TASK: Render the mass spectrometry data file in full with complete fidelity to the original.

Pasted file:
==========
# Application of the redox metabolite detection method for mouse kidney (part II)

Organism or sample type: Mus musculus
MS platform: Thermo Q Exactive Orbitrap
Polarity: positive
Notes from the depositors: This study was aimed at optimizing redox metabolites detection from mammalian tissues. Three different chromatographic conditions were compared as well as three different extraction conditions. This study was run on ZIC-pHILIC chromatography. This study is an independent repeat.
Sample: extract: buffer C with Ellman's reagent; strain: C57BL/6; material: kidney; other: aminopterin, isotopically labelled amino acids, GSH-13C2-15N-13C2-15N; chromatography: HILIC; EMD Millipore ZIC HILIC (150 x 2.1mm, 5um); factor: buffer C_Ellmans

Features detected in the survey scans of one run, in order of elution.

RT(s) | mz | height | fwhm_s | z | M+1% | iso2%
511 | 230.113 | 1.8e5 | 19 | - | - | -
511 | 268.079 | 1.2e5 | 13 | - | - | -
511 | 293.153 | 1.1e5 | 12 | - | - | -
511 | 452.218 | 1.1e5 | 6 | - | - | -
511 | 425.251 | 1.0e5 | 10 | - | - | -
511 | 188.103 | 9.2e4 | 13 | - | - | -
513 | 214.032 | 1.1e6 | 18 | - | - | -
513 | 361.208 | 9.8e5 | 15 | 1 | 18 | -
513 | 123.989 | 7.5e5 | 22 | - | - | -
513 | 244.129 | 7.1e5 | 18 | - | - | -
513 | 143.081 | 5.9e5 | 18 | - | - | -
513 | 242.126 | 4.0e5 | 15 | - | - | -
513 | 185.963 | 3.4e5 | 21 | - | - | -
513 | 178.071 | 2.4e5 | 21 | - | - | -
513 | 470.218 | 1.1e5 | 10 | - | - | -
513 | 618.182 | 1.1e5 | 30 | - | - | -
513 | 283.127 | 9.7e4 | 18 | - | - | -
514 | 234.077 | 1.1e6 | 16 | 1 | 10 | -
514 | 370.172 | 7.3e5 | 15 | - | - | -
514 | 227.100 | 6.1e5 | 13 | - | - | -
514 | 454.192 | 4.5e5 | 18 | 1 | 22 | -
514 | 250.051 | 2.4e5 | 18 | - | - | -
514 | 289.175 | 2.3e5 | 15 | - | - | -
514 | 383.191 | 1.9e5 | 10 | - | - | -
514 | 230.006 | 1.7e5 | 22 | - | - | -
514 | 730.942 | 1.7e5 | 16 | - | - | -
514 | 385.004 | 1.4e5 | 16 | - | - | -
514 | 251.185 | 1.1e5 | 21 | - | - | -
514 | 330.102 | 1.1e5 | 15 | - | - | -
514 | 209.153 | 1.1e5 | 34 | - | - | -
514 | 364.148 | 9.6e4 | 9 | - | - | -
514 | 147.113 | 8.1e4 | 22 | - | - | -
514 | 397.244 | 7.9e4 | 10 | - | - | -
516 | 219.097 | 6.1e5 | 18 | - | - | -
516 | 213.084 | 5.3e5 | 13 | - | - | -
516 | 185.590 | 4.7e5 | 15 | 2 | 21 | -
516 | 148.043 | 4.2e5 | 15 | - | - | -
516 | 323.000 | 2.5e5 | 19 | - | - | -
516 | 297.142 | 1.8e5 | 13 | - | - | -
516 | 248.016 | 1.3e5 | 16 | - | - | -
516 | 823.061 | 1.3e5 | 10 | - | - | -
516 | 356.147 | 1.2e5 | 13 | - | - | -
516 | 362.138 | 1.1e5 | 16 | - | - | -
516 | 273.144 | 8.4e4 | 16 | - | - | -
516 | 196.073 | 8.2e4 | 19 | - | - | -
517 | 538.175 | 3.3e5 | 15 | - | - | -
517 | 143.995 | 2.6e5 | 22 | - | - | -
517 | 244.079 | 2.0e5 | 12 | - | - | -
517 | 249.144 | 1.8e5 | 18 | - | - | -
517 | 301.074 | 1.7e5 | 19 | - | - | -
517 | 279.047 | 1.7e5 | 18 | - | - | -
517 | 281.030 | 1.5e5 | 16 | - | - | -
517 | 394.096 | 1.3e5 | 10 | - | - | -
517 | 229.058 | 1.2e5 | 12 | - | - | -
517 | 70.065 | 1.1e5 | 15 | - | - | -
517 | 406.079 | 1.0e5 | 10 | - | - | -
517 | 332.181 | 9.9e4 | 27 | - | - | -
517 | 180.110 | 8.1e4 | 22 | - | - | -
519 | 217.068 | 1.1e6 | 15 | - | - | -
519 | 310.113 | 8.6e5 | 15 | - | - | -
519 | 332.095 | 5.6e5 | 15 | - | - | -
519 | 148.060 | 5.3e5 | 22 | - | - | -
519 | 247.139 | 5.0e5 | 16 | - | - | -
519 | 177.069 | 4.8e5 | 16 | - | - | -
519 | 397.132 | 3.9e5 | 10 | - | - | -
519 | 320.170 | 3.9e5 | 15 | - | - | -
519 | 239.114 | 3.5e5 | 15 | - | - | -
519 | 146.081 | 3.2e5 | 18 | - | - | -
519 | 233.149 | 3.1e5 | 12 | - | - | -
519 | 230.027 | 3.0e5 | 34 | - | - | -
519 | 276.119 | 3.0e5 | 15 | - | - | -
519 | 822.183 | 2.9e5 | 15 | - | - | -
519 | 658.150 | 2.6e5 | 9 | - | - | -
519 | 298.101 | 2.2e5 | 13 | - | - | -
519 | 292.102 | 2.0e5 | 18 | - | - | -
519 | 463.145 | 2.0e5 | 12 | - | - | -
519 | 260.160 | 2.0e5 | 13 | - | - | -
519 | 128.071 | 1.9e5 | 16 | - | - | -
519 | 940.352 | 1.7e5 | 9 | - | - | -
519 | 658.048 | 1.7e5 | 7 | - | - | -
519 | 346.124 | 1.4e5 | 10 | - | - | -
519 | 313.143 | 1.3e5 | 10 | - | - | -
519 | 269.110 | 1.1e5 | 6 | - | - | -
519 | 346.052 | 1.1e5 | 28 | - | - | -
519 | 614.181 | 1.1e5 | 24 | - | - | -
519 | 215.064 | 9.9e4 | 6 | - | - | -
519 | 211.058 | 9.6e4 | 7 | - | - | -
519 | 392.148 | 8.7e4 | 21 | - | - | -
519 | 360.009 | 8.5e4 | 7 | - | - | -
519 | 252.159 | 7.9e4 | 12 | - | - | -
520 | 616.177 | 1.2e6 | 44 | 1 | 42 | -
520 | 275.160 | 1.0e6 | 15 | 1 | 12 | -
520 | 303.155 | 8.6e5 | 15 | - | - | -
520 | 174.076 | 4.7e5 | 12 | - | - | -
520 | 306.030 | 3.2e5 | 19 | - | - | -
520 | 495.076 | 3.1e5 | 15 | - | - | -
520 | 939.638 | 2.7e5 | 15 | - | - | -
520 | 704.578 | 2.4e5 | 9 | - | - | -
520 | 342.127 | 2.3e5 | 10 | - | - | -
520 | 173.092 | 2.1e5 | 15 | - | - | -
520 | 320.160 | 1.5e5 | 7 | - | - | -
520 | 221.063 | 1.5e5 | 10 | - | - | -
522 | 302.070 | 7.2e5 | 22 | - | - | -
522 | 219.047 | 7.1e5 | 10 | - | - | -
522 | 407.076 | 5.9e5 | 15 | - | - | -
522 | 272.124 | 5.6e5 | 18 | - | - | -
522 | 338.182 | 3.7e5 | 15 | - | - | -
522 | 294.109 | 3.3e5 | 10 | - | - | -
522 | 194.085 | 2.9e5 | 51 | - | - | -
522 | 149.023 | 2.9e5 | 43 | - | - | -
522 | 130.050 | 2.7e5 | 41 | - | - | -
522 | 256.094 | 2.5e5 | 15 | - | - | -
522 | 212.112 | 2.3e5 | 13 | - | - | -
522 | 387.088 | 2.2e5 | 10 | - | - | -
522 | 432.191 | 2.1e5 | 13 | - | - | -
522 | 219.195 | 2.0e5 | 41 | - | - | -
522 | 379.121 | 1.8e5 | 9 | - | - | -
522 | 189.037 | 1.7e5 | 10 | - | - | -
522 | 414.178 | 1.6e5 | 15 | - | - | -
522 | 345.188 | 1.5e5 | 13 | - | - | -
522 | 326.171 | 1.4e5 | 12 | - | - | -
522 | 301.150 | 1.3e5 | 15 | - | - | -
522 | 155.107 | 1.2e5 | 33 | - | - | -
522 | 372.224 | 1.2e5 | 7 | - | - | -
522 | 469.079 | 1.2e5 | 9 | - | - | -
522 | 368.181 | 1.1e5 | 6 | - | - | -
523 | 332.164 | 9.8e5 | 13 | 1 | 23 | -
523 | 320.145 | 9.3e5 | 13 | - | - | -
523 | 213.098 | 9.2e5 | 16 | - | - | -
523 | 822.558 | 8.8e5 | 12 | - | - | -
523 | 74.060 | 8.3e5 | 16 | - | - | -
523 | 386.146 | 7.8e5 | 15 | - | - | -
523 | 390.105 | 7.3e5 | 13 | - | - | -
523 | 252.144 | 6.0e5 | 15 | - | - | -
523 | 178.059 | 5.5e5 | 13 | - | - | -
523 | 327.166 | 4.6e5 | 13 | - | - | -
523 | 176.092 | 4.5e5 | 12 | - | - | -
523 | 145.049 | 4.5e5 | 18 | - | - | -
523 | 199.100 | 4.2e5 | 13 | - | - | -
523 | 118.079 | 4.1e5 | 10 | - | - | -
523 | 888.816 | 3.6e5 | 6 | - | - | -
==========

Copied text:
# Application of the redox metabolite detection method for mouse kidney (part II)

Organism or sample type: Mus musculus
MS platform: Thermo Q Exactive Orbitrap
Polarity: positive
Notes from the depositors: This study was aimed at optimizing redox metabolites detection from mammalian tissues. Three different chromatographic conditions were compared as well as three different extraction conditions. This study was run on ZIC-pHILIC chromatography. This study is an independent repeat.
Sample: extract: buffer C with Ellman's reagent; strain: C57BL/6; material: kidney; other: aminopterin, isotopically labelled amino acids, GSH-13C2-15N-13C2-15N; chromatography: HILIC; EMD Millipore ZIC HILIC (150 x 2.1mm, 5um); factor: buffer C_Ellmans

Features detected in the survey scans of one run, in order of elution.

RT(s) | mz | height | fwhm_s | z | M+1% | iso2%
511 | 230.113 | 1.8e5 | 19 | - | - | -
511 | 268.079 | 1.2e5 | 13 | - | - | -
511 | 293.153 | 1.1e5 | 12 | - | - | -
511 | 452.218 | 1.1e5 | 6 | - | - | -
511 | 425.251 | 1.0e5 | 10 | - | - | -
511 | 188.103 | 9.2e4 | 13 | - | - | -
513 | 214.032 | 1.1e6 | 18 | - | - | -
513 | 361.208 | 9.8e5 | 15 | 1 | 18 | -
513 | 123.989 | 7.5e5 | 22 | - | - | -
513 | 244.129 | 7.1e5 | 18 | - | - | -
513 | 143.081 | 5.9e5 | 18 | - | - | -
513 | 242.126 | 4.0e5 | 15 | - | - | -
513 | 185.963 | 3.4e5 | 21 | - | - | -
513 | 178.071 | 2.4e5 | 21 | - | - | -
513 | 470.218 | 1.1e5 | 10 | - | - | -
513 | 618.182 | 1.1e5 | 30 | - | - | -
513 | 283.127 | 9.7e4 | 18 | - | - | -
514 | 234.077 | 1.1e6 | 16 | 1 | 10 | -
514 | 370.172 | 7.3e5 | 15 | - | - | -
514 | 227.100 | 6.1e5 | 13 | - | - | -
514 | 454.192 | 4.5e5 | 18 | 1 | 22 | -
514 | 250.051 | 2.4e5 | 18 | - | - | -
514 | 289.175 | 2.3e5 | 15 | - | - | -
514 | 383.191 | 1.9e5 | 10 | - | - | -
514 | 230.006 | 1.7e5 | 22 | - | - | -
514 | 730.942 | 1.7e5 | 16 | - | - | -
514 | 385.004 | 1.4e5 | 16 | - | - | -
514 | 251.185 | 1.1e5 | 21 | - | - | -
514 | 330.102 | 1.1e5 | 15 | - | - | -
514 | 209.153 | 1.1e5 | 34 | - | - | -
514 | 364.148 | 9.6e4 | 9 | - | - | -
514 | 147.113 | 8.1e4 | 22 | - | - | -
514 | 397.244 | 7.9e4 | 10 | - | - | -
516 | 219.097 | 6.1e5 | 18 | - | - | -
516 | 213.084 | 5.3e5 | 13 | - | - | -
516 | 185.590 | 4.7e5 | 15 | 2 | 21 | -
516 | 148.043 | 4.2e5 | 15 | - | - | -
516 | 323.000 | 2.5e5 | 19 | - | - | -
516 | 297.142 | 1.8e5 | 13 | - | - | -
516 | 248.016 | 1.3e5 | 16 | - | - | -
516 | 823.061 | 1.3e5 | 10 | - | - | -
516 | 356.147 | 1.2e5 | 13 | - | - | -
516 | 362.138 | 1.1e5 | 16 | - | - | -
516 | 273.144 | 8.4e4 | 16 | - | - | -
516 | 196.073 | 8.2e4 | 19 | - | - | -
517 | 538.175 | 3.3e5 | 15 | - | - | -
517 | 143.995 | 2.6e5 | 22 | - | - | -
517 | 244.079 | 2.0e5 | 12 | - | - | -
517 | 249.144 | 1.8e5 | 18 | - | - | -
517 | 301.074 | 1.7e5 | 19 | - | - | -
517 | 279.047 | 1.7e5 | 18 | - | - | -
517 | 281.030 | 1.5e5 | 16 | - | - | -
517 | 394.096 | 1.3e5 | 10 | - | - | -
517 | 229.058 | 1.2e5 | 12 | - | - | -
517 | 70.065 | 1.1e5 | 15 | - | - | -
517 | 406.079 | 1.0e5 | 10 | - | - | -
517 | 332.181 | 9.9e4 | 27 | - | - | -
517 | 180.110 | 8.1e4 | 22 | - | - | -
519 | 217.068 | 1.1e6 | 15 | - | - | -
519 | 310.113 | 8.6e5 | 15 | - | - | -
519 | 332.095 | 5.6e5 | 15 | - | - | -
519 | 148.060 | 5.3e5 | 22 | - | - | -
519 | 247.139 | 5.0e5 | 16 | - | - | -
519 | 177.069 | 4.8e5 | 16 | - | - | -
519 | 397.132 | 3.9e5 | 10 | - | - | -
519 | 320.170 | 3.9e5 | 15 | - | - | -
519 | 239.114 | 3.5e5 | 15 | - | - | -
519 | 146.081 | 3.2e5 | 18 | - | - | -
519 | 233.149 | 3.1e5 | 12 | - | - | -
519 | 230.027 | 3.0e5 | 34 | - | - | -
519 | 276.119 | 3.0e5 | 15 | - | - | -
519 | 822.183 | 2.9e5 | 15 | - | - | -
519 | 658.150 | 2.6e5 | 9 | - | - | -
519 | 298.101 | 2.2e5 | 13 | - | - | -
519 | 292.102 | 2.0e5 | 18 | - | - | -
519 | 463.145 | 2.0e5 | 12 | - | - | -
519 | 260.160 | 2.0e5 | 13 | - | - | -
519 | 128.071 | 1.9e5 | 16 | - | - | -
519 | 940.352 | 1.7e5 | 9 | - | - | -
519 | 658.048 | 1.7e5 | 7 | - | - | -
519 | 346.124 | 1.4e5 | 10 | - | - | -
519 | 313.143 | 1.3e5 | 10 | - | - | -
519 | 269.110 | 1.1e5 | 6 | - | - | -
519 | 346.052 | 1.1e5 | 28 | - | - | -
519 | 614.181 | 1.1e5 | 24 | - | - | -
519 | 215.064 | 9.9e4 | 6 | - | - | -
519 | 211.058 | 9.6e4 | 7 | - | - | -
519 | 392.148 | 8.7e4 | 21 | - | - | -
519 | 360.009 | 8.5e4 | 7 | - | - | -
519 | 252.159 | 7.9e4 | 12 | - | - | -
520 | 616.177 | 1.2e6 | 44 | 1 | 42 | -
520 | 275.160 | 1.0e6 | 15 | 1 | 12 | -
520 | 303.155 | 8.6e5 | 15 | - | - | -
520 | 174.076 | 4.7e5 | 12 | - | - | -
520 | 306.030 | 3.2e5 | 19 | - | - | -
520 | 495.076 | 3.1e5 | 15 | - | - | -
520 | 939.638 | 2.7e5 | 15 | - | - | -
520 | 704.578 | 2.4e5 | 9 | - | - | -
520 | 342.127 | 2.3e5 | 10 | - | - | -
520 | 173.092 | 2.1e5 | 15 | - | - | -
520 | 320.160 | 1.5e5 | 7 | - | - | -
520 | 221.063 | 1.5e5 | 10 | - | - | -
522 | 302.070 | 7.2e5 | 22 | - | - | -
522 | 219.047 | 7.1e5 | 10 | - | - | -
522 | 407.076 | 5.9e5 | 15 | - | - | -
522 | 272.124 | 5.6e5 | 18 | - | - | -
522 | 338.182 | 3.7e5 | 15 | - | - | -
522 | 294.109 | 3.3e5 | 10 | - | - | -
522 | 194.085 | 2.9e5 | 51 | - | - | -
522 | 149.023 | 2.9e5 | 43 | - | - | -
522 | 130.050 | 2.7e5 | 41 | - | - | -
522 | 256.094 | 2.5e5 | 15 | - | - | -
522 | 212.112 | 2.3e5 | 13 | - | - | -
522 | 387.088 | 2.2e5 | 10 | - | - | -
522 | 432.191 | 2.1e5 | 13 | - | - | -
522 | 219.195 | 2.0e5 | 41 | - | - | -
522 | 379.121 | 1.8e5 | 9 | - | - | -
522 | 189.037 | 1.7e5 | 10 | - | - | -
522 | 414.178 | 1.6e5 | 15 | - | - | -
522 | 345.188 | 1.5e5 | 13 | - | - | -
522 | 326.171 | 1.4e5 | 12 | - | - | -
522 | 301.150 | 1.3e5 | 15 | - | - | -
522 | 155.107 | 1.2e5 | 33 | - | - | -
522 | 372.224 | 1.2e5 | 7 | - | - | -
522 | 469.079 | 1.2e5 | 9 | - | - | -
522 | 368.181 | 1.1e5 | 6 | - | - | -
523 | 332.164 | 9.8e5 | 13 | 1 | 23 | -
523 | 320.145 | 9.3e5 | 13 | - | - | -
523 | 213.098 | 9.2e5 | 16 | - | - | -
523 | 822.558 | 8.8e5 | 12 | - | - | -
523 | 74.060 | 8.3e5 | 16 | - | - | -
523 | 386.146 | 7.8e5 | 15 | - | - | -
523 | 390.105 | 7.3e5 | 13 | - | - | -
523 | 252.144 | 6.0e5 | 15 | - | - | -
523 | 178.059 | 5.5e5 | 13 | - | - | -
523 | 327.166 | 4.6e5 | 13 | - | - | -
523 | 176.092 | 4.5e5 | 12 | - | - | -
523 | 145.049 | 4.5e5 | 18 | - | - | -
523 | 199.100 | 4.2e5 | 13 | - | - | -
523 | 118.079 | 4.1e5 | 10 | - | - | -
523 | 888.816 | 3.6e5 | 6 | - | - | -